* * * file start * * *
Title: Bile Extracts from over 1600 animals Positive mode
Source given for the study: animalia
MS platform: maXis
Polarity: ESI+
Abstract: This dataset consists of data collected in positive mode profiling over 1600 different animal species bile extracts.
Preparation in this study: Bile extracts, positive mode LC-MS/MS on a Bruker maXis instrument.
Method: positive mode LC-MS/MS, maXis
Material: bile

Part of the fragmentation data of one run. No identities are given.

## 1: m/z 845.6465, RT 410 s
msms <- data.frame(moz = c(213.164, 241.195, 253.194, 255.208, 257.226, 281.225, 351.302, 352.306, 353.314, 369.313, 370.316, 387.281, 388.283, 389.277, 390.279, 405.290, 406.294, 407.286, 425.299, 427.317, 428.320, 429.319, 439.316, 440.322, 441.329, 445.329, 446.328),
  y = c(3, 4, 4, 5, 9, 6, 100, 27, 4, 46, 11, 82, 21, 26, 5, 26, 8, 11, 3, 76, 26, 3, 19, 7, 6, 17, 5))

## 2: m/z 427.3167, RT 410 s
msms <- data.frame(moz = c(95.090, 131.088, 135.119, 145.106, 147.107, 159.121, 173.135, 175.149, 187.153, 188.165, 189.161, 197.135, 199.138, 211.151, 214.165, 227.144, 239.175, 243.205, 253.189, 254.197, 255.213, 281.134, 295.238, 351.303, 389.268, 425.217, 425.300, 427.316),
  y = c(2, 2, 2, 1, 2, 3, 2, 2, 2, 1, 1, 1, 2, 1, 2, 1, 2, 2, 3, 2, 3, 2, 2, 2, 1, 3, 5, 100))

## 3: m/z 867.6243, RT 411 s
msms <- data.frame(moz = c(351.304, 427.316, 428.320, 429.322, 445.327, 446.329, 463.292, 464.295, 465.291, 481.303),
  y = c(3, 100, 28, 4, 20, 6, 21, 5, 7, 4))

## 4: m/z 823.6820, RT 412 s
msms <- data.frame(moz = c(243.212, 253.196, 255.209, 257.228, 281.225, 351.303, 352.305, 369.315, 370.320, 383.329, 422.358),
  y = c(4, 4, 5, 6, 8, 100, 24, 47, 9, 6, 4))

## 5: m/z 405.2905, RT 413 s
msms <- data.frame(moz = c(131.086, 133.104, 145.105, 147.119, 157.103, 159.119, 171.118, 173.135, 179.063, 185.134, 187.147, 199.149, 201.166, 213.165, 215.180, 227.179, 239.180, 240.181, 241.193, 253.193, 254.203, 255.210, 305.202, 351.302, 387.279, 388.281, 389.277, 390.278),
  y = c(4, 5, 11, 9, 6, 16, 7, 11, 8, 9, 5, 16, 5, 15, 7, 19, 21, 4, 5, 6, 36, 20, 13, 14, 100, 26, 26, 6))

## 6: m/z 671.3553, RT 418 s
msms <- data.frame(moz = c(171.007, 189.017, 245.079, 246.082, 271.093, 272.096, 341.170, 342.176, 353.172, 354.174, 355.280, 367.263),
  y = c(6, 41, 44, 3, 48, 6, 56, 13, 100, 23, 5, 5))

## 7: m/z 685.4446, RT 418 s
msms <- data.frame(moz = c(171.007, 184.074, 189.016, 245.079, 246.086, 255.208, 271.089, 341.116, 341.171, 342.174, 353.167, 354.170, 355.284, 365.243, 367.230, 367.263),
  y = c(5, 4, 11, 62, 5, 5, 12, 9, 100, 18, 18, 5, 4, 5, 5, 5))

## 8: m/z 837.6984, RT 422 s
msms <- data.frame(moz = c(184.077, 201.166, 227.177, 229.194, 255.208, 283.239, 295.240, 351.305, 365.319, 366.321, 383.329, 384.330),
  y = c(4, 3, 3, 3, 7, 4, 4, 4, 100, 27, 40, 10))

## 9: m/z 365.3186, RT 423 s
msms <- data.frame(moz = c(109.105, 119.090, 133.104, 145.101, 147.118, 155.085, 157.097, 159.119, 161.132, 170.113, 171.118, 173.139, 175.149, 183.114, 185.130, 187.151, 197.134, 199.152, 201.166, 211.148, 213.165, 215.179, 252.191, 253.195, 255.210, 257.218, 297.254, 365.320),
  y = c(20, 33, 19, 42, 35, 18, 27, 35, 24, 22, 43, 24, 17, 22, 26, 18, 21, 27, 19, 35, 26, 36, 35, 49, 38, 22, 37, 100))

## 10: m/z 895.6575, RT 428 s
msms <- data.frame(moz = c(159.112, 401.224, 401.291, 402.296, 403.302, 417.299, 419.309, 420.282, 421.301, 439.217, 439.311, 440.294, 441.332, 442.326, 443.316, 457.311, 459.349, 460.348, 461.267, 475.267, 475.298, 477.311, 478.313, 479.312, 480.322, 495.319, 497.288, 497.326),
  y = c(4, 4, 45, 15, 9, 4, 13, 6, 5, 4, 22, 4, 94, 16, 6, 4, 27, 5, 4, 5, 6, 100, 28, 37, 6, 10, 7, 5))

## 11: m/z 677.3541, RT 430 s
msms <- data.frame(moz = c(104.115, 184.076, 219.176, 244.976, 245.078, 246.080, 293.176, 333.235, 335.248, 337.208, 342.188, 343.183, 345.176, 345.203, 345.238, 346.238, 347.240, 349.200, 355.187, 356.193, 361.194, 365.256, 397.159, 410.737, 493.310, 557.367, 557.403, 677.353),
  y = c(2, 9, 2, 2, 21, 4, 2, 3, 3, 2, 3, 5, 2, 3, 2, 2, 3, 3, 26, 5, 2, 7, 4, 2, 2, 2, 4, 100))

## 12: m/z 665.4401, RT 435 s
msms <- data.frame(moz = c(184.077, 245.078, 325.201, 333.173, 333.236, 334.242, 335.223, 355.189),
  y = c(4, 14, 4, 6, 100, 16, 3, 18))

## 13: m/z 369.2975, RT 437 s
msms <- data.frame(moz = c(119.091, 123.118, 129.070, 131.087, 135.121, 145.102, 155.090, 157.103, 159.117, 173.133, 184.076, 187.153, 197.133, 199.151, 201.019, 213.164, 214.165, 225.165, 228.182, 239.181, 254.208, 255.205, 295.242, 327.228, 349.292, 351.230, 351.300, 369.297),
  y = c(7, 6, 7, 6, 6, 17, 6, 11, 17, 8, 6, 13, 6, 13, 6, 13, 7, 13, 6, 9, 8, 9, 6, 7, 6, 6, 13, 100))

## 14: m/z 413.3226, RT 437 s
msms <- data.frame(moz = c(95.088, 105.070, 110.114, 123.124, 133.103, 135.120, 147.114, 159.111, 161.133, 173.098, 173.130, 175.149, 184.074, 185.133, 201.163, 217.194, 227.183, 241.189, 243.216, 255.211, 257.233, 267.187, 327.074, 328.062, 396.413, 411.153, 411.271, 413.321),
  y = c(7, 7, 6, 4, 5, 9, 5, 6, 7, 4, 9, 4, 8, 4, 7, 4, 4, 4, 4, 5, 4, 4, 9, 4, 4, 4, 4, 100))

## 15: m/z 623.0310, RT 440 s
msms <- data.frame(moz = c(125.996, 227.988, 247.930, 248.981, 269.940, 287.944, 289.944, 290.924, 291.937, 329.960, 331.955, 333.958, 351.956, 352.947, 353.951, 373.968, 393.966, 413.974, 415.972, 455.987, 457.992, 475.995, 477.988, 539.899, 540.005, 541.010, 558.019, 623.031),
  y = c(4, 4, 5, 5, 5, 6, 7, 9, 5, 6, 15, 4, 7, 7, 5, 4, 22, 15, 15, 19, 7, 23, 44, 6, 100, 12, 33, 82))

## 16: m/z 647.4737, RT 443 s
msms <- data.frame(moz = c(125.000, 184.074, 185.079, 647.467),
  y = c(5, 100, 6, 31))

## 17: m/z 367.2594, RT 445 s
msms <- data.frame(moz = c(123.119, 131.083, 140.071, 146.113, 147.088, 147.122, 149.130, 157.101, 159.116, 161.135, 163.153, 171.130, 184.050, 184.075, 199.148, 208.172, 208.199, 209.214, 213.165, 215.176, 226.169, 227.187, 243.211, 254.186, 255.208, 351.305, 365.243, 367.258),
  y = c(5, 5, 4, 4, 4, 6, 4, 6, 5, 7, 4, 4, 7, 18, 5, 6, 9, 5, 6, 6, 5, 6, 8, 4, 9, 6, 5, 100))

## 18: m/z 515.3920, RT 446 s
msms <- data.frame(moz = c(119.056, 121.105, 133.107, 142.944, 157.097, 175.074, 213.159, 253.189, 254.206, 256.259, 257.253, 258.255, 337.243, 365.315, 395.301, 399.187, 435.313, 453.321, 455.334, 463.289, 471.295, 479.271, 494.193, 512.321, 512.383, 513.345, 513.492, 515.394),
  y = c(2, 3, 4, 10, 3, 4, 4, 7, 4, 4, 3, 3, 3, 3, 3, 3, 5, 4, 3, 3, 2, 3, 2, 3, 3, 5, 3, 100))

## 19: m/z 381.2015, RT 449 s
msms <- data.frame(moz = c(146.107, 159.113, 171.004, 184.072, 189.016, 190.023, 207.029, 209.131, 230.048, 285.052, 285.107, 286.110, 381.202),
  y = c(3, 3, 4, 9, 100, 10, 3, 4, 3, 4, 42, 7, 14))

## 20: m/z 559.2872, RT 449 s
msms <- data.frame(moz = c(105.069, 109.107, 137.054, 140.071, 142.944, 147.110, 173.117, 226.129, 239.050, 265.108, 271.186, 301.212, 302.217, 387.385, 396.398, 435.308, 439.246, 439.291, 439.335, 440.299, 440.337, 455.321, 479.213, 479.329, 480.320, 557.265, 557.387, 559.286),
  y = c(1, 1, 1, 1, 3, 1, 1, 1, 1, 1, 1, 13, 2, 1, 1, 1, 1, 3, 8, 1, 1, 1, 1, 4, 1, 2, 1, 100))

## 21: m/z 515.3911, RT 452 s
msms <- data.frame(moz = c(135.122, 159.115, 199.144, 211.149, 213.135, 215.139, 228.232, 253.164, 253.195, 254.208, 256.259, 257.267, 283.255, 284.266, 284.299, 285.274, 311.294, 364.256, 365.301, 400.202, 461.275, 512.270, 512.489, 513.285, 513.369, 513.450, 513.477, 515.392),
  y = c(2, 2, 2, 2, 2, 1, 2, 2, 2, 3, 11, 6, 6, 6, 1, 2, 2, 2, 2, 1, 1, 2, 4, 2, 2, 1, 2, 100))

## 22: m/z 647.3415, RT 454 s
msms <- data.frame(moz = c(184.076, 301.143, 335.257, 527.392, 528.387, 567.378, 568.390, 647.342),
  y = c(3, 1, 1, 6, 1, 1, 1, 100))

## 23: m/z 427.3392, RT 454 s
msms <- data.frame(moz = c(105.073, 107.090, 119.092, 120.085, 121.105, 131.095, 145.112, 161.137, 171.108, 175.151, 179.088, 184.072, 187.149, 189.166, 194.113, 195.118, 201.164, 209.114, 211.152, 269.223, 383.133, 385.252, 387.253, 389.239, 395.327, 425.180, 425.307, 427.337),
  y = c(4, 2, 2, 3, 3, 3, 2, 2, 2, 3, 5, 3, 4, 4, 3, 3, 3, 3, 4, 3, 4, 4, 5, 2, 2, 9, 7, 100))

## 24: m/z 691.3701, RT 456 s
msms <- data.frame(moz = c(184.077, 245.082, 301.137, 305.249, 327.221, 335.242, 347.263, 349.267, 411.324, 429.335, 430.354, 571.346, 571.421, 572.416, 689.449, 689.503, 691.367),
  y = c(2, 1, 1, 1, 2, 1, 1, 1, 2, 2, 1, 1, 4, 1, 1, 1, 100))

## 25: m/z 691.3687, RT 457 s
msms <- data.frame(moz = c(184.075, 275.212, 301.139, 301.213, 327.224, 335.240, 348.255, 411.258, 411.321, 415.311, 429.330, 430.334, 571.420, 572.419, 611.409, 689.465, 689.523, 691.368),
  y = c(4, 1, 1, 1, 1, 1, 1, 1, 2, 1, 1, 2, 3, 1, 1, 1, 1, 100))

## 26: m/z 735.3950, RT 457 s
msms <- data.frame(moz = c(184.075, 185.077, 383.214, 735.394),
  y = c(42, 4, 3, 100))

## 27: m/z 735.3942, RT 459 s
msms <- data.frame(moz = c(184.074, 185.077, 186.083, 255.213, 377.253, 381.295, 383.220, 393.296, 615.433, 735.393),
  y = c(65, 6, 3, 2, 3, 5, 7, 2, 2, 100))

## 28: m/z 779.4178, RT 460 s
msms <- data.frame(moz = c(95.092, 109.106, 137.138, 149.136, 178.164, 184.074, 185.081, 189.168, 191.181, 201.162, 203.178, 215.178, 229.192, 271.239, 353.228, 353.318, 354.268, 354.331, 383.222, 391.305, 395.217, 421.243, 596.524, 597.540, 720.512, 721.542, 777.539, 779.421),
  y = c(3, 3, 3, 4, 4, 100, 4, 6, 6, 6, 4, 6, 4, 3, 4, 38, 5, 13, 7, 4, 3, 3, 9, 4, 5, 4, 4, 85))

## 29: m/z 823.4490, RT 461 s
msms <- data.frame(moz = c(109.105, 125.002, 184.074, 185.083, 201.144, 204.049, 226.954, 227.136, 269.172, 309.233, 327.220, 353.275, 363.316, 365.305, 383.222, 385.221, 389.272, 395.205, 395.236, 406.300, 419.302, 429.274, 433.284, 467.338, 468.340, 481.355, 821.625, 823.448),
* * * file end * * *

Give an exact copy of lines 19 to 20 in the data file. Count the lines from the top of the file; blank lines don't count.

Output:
## 4: m/z 823.6820, RT 412 s
msms <- data.frame(moz = c(243.212, 253.196, 255.209, 257.228, 281.225, 351.303, 352.305, 369.315, 370.320, 383.329, 422.358),